The learned Magistrate had thereafter addressed his mind to the requisites of circumstantial evidence in coming to his finding of guilt. I see no reason as to why the learned Magistrate’s findings in respect of same should be set aside. This court will not seek to interfere with the findings of the trial judge in respect of the truthfulness of the witnesses as it is not apparent that the witnesses’s testimonies in this instant case are so improbable that no reasonable tribunal would believe it Eddison Alcindor v The Republic SC. Cr. App, Side No. 20 of 2008.
 For the aforementioned reasons both grounds urged by learned counsel for the Appellant bear no merit. The conviction is upheld and the appeal in respect of conviction dismissed.
 In regard to the appeal against sentence, the Appellant after conviction was sentenced to a term of 5 years imprisonment. The offence was committed on the 10th of May 2009. A person convicted under section 291(a) of the Penal Code in terms of the amending Act 16 of 1995 was liable to a term of 14 years imprisonment. Section 27 A (1) (c) (i) of the Penal Code as amended by Act 16 of 1995 sets out that a person convicted for the first time of such an offence be sentenced to imprisonment for a period of not less than 5 years.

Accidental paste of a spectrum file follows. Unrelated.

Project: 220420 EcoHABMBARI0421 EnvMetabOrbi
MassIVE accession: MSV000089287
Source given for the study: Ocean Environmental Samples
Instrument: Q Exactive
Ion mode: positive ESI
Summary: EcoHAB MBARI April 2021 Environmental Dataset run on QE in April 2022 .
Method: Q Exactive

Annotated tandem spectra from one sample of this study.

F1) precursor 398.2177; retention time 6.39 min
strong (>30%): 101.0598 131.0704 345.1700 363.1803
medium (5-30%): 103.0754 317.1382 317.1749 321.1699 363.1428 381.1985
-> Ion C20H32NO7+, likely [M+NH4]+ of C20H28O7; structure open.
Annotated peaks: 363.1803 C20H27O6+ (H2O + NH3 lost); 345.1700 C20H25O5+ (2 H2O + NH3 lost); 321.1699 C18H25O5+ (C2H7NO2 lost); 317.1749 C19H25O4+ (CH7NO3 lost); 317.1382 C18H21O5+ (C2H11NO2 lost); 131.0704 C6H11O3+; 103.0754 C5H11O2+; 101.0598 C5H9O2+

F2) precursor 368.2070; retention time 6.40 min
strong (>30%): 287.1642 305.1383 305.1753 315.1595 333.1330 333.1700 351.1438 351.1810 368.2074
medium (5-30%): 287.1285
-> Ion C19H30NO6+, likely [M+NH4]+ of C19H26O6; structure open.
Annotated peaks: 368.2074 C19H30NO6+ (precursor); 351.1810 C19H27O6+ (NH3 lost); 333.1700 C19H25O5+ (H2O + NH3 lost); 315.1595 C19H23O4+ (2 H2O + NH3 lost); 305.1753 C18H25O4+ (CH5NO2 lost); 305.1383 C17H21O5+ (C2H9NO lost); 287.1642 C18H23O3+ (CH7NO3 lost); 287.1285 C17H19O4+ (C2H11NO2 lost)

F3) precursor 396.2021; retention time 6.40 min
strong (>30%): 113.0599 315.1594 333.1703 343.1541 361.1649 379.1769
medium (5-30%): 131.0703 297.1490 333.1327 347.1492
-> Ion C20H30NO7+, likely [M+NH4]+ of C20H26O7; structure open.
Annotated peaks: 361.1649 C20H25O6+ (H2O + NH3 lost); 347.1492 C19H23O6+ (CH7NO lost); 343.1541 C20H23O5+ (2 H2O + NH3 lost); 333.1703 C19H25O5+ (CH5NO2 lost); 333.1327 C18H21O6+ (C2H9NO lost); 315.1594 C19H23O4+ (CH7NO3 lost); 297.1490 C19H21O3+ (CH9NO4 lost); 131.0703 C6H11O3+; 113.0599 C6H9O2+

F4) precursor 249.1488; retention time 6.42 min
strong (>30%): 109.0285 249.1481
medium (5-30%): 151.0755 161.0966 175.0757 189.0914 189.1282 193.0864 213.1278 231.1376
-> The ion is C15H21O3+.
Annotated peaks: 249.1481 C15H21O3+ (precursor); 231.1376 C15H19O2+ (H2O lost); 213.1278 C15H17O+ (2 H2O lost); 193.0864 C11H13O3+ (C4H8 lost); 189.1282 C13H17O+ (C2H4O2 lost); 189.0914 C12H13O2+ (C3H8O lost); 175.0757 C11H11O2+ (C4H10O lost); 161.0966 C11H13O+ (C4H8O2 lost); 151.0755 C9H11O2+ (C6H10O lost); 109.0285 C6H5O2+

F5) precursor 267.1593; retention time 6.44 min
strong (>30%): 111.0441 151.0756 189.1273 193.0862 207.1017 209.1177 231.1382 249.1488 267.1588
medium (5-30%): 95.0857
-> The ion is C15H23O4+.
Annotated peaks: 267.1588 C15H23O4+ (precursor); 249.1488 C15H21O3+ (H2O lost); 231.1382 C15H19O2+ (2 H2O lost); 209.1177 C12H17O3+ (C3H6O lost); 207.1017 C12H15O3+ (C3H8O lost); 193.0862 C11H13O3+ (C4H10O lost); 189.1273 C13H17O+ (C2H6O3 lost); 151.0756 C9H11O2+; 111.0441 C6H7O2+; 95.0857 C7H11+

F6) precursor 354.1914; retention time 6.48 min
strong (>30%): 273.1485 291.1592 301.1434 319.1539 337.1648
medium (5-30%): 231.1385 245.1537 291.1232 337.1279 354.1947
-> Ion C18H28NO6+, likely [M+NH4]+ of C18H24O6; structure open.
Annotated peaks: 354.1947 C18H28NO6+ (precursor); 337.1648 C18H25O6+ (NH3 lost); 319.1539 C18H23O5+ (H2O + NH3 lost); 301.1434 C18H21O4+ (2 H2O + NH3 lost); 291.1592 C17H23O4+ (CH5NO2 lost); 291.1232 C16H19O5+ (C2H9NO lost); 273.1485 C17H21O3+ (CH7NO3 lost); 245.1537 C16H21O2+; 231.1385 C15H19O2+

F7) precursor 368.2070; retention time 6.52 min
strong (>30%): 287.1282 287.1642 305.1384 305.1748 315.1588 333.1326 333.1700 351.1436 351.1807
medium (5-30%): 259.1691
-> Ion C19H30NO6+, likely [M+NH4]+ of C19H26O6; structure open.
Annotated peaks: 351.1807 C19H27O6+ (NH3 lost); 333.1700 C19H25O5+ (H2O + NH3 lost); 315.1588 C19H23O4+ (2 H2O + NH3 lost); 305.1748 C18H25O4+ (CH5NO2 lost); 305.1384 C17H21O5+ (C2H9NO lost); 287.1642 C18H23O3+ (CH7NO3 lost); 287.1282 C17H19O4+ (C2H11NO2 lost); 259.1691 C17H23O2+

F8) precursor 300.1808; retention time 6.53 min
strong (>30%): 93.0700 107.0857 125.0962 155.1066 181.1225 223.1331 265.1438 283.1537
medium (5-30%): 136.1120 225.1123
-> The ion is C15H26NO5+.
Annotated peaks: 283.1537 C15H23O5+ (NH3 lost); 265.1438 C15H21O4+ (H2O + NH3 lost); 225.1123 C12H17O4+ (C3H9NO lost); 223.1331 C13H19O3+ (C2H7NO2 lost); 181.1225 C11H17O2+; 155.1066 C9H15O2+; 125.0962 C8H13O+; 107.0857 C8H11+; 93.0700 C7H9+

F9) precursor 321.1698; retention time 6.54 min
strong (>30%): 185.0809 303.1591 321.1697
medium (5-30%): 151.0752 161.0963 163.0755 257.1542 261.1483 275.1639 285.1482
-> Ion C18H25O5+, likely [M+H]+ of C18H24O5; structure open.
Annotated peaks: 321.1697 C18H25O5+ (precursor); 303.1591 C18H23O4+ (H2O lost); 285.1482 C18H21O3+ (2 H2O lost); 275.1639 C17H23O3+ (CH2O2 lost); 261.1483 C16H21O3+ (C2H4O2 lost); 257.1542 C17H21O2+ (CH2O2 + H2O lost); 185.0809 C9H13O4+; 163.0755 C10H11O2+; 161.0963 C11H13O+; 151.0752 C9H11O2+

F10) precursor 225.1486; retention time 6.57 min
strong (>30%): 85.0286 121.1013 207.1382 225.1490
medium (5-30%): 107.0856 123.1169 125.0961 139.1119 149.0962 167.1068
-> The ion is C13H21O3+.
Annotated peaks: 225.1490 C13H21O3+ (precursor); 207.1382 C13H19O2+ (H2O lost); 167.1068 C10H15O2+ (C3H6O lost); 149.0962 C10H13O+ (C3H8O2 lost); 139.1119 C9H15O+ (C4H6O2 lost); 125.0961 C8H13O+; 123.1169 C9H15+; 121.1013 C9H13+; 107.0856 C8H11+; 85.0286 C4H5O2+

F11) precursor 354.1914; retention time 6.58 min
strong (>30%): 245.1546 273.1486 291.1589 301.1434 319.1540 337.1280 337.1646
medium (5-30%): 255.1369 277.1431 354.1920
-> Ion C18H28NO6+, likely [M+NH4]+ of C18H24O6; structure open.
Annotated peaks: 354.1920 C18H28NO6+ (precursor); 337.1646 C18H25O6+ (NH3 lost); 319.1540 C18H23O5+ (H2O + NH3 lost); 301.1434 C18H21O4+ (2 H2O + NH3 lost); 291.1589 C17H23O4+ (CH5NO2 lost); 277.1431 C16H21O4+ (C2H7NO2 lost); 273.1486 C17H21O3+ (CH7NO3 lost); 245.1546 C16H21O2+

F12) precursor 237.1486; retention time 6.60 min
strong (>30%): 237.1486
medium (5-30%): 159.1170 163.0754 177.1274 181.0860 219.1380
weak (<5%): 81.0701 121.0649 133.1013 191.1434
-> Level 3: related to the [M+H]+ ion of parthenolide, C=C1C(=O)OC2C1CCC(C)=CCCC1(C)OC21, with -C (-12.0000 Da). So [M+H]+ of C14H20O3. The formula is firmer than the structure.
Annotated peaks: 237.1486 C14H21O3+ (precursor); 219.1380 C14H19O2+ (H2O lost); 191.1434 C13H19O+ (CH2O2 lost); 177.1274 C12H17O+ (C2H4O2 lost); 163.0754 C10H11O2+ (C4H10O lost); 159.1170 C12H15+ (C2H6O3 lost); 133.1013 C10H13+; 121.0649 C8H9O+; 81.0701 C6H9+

Therefore the learned Magistrate cannot be faulted for sentencing the Appellant to a term of 5 years imprisonment. Considering the nature of the offence, the manner it was committed and the amount stolen, the sentence cannot be said to be harsh and excessive.
 For the aforementioned reasons the conviction and sentence of the learned Magistrate is upheld.
 The appeal is dismissed.
Signed, dated and delivered at Ile du Port on 30 July 2014
Judge of the Supreme Court